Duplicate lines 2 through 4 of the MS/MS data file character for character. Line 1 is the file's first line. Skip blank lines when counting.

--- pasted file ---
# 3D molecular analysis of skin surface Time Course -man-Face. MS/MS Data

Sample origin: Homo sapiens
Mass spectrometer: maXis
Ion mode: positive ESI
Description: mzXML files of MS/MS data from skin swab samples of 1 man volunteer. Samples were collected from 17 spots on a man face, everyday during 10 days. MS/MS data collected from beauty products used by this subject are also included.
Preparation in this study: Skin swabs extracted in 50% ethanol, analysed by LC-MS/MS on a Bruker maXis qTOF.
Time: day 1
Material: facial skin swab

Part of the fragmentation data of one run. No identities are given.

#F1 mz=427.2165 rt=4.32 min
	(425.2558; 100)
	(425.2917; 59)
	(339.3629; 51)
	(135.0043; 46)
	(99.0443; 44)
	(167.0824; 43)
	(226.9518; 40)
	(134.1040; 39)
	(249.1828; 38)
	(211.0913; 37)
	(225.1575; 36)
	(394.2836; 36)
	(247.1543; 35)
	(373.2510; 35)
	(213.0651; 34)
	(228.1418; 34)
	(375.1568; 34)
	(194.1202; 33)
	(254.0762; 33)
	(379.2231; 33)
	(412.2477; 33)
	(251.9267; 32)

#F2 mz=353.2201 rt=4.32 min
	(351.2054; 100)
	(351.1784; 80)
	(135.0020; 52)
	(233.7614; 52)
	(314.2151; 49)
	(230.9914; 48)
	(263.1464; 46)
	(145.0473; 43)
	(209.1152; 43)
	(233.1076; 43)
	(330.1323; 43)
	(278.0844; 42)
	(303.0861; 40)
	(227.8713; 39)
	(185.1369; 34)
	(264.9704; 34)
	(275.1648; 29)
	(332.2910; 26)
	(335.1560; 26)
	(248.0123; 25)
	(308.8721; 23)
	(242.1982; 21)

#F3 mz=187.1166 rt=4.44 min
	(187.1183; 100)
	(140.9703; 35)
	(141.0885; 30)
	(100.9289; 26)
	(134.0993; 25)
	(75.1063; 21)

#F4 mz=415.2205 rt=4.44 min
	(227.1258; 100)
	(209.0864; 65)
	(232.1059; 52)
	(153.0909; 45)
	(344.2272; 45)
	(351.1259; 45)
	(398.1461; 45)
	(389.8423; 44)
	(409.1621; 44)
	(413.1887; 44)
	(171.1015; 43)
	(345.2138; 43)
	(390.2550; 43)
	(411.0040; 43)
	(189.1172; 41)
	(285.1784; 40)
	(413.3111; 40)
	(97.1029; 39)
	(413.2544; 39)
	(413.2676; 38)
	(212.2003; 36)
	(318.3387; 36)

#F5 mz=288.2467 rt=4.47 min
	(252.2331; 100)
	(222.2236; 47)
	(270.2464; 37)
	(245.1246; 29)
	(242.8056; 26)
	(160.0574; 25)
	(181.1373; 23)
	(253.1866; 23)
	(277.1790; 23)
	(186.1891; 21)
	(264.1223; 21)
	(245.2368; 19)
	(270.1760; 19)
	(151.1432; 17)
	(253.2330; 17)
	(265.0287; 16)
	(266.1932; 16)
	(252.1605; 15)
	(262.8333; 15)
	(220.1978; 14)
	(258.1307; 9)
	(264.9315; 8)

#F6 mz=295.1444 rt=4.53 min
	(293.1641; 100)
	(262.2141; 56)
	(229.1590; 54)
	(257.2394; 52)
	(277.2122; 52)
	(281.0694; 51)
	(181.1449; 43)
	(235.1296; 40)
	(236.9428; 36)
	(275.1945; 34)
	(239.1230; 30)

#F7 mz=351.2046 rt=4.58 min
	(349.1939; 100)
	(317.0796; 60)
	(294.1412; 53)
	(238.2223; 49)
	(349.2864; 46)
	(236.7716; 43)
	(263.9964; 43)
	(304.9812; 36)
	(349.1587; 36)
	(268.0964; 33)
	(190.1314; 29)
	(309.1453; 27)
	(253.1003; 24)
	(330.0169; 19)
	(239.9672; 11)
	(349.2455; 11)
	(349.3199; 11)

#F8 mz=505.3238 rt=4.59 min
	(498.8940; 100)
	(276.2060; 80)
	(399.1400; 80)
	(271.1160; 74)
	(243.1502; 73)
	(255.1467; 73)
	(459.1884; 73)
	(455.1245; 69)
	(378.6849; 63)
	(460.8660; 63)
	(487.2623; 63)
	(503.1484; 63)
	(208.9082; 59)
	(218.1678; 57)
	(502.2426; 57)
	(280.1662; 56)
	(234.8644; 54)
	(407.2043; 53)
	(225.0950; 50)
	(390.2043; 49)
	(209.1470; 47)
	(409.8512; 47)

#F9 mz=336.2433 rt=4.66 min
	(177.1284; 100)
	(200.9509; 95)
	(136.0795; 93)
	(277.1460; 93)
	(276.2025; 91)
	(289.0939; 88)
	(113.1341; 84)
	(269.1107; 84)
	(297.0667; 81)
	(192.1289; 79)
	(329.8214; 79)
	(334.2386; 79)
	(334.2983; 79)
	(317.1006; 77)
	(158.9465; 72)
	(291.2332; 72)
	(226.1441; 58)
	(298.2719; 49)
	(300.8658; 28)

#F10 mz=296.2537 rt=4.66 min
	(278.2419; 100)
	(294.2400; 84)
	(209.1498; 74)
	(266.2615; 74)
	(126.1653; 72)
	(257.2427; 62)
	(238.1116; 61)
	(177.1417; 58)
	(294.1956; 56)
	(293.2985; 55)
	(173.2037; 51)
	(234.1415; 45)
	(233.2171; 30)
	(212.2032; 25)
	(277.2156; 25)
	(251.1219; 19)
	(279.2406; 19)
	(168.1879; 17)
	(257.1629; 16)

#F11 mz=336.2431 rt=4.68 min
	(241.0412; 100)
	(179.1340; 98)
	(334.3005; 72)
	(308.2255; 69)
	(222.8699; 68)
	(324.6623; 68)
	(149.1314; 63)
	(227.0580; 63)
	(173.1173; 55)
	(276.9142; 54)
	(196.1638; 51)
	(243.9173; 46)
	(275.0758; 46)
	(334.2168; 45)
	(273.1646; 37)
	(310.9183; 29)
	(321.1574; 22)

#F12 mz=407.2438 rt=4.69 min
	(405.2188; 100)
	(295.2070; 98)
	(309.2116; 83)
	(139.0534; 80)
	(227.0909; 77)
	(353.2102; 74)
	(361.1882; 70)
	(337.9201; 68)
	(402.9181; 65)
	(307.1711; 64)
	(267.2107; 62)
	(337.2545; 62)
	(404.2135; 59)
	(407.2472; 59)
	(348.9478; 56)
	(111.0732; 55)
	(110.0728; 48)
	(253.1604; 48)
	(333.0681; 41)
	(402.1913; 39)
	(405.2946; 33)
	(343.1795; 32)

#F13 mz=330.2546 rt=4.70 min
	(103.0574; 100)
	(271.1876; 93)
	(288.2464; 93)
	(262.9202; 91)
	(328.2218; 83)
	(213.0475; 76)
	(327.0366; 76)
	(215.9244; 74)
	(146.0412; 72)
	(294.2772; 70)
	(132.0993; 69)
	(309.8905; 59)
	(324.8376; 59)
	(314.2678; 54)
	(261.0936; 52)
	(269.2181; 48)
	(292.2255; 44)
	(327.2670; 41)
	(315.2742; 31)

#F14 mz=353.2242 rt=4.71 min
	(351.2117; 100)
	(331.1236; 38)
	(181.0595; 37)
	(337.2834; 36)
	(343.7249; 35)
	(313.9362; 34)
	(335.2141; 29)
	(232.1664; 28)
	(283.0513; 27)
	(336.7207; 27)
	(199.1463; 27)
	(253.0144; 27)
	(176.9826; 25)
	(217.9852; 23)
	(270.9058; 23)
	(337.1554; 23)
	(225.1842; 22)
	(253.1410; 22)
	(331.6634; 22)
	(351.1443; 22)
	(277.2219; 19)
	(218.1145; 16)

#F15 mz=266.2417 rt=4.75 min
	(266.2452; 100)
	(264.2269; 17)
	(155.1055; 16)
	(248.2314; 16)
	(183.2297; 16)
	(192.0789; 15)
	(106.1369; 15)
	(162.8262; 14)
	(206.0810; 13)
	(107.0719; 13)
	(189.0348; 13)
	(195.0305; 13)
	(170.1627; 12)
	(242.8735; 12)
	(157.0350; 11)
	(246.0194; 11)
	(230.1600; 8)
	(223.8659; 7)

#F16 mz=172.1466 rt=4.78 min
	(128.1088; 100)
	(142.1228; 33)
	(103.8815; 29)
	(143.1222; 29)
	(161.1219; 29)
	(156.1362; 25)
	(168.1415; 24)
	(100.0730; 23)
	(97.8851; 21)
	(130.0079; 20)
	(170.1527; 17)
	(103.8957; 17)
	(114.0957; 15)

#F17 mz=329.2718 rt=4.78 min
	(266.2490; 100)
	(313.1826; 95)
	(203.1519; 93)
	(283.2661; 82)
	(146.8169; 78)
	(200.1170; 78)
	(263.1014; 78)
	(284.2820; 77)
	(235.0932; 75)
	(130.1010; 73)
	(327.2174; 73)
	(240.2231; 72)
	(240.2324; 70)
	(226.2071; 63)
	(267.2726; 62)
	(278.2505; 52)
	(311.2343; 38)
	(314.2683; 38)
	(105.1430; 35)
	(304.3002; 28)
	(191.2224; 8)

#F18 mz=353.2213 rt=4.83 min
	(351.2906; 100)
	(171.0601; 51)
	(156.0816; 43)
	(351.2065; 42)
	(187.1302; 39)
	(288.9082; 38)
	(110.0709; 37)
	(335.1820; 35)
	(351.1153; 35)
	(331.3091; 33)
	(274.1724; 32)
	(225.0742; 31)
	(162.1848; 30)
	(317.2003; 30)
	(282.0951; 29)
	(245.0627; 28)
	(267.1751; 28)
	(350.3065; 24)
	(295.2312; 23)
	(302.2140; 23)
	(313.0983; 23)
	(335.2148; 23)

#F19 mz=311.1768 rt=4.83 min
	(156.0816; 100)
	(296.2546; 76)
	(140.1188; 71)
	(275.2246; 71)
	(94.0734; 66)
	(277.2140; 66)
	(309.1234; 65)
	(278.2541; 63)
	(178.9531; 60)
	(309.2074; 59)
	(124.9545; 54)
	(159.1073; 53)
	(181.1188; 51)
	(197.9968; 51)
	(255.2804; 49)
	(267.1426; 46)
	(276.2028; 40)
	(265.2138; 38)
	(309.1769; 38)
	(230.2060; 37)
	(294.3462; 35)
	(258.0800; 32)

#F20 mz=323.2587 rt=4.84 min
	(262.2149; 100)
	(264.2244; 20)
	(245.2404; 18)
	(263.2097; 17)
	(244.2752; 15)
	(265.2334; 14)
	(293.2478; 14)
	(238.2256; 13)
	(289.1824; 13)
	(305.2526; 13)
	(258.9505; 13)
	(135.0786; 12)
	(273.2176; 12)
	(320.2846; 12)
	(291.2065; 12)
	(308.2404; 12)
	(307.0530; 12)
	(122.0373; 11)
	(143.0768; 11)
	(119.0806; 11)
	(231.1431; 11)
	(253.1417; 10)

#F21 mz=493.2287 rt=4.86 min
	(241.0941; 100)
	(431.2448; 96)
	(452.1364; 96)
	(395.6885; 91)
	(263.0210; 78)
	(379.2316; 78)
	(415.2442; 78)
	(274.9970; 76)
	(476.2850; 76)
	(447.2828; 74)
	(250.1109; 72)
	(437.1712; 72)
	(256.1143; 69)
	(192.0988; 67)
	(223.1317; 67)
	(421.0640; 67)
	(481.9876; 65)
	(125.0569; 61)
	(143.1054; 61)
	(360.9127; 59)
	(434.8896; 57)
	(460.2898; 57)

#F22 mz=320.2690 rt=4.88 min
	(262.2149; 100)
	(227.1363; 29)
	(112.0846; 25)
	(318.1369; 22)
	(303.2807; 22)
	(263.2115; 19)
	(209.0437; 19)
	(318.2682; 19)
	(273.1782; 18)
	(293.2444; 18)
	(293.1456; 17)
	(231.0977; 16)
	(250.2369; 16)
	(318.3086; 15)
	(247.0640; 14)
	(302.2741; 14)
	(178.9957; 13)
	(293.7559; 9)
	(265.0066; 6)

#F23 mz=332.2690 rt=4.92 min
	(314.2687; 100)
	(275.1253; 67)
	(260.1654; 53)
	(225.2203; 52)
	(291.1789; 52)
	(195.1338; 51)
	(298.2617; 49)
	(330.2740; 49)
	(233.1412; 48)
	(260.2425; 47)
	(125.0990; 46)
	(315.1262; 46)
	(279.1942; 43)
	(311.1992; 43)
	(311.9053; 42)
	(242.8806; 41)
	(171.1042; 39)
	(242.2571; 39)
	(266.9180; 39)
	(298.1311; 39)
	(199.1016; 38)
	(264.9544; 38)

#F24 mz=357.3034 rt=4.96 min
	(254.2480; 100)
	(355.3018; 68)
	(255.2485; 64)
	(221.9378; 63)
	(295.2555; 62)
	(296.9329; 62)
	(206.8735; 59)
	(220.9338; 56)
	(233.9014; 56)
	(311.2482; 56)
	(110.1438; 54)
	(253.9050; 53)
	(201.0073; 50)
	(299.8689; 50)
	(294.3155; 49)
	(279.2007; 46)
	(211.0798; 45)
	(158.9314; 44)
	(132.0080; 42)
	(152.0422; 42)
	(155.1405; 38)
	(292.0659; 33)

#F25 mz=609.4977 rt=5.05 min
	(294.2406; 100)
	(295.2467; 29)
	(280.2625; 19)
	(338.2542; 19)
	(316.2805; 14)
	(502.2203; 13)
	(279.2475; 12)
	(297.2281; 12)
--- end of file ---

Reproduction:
Sample origin: Homo sapiens
Mass spectrometer: maXis
Ion mode: positive ESI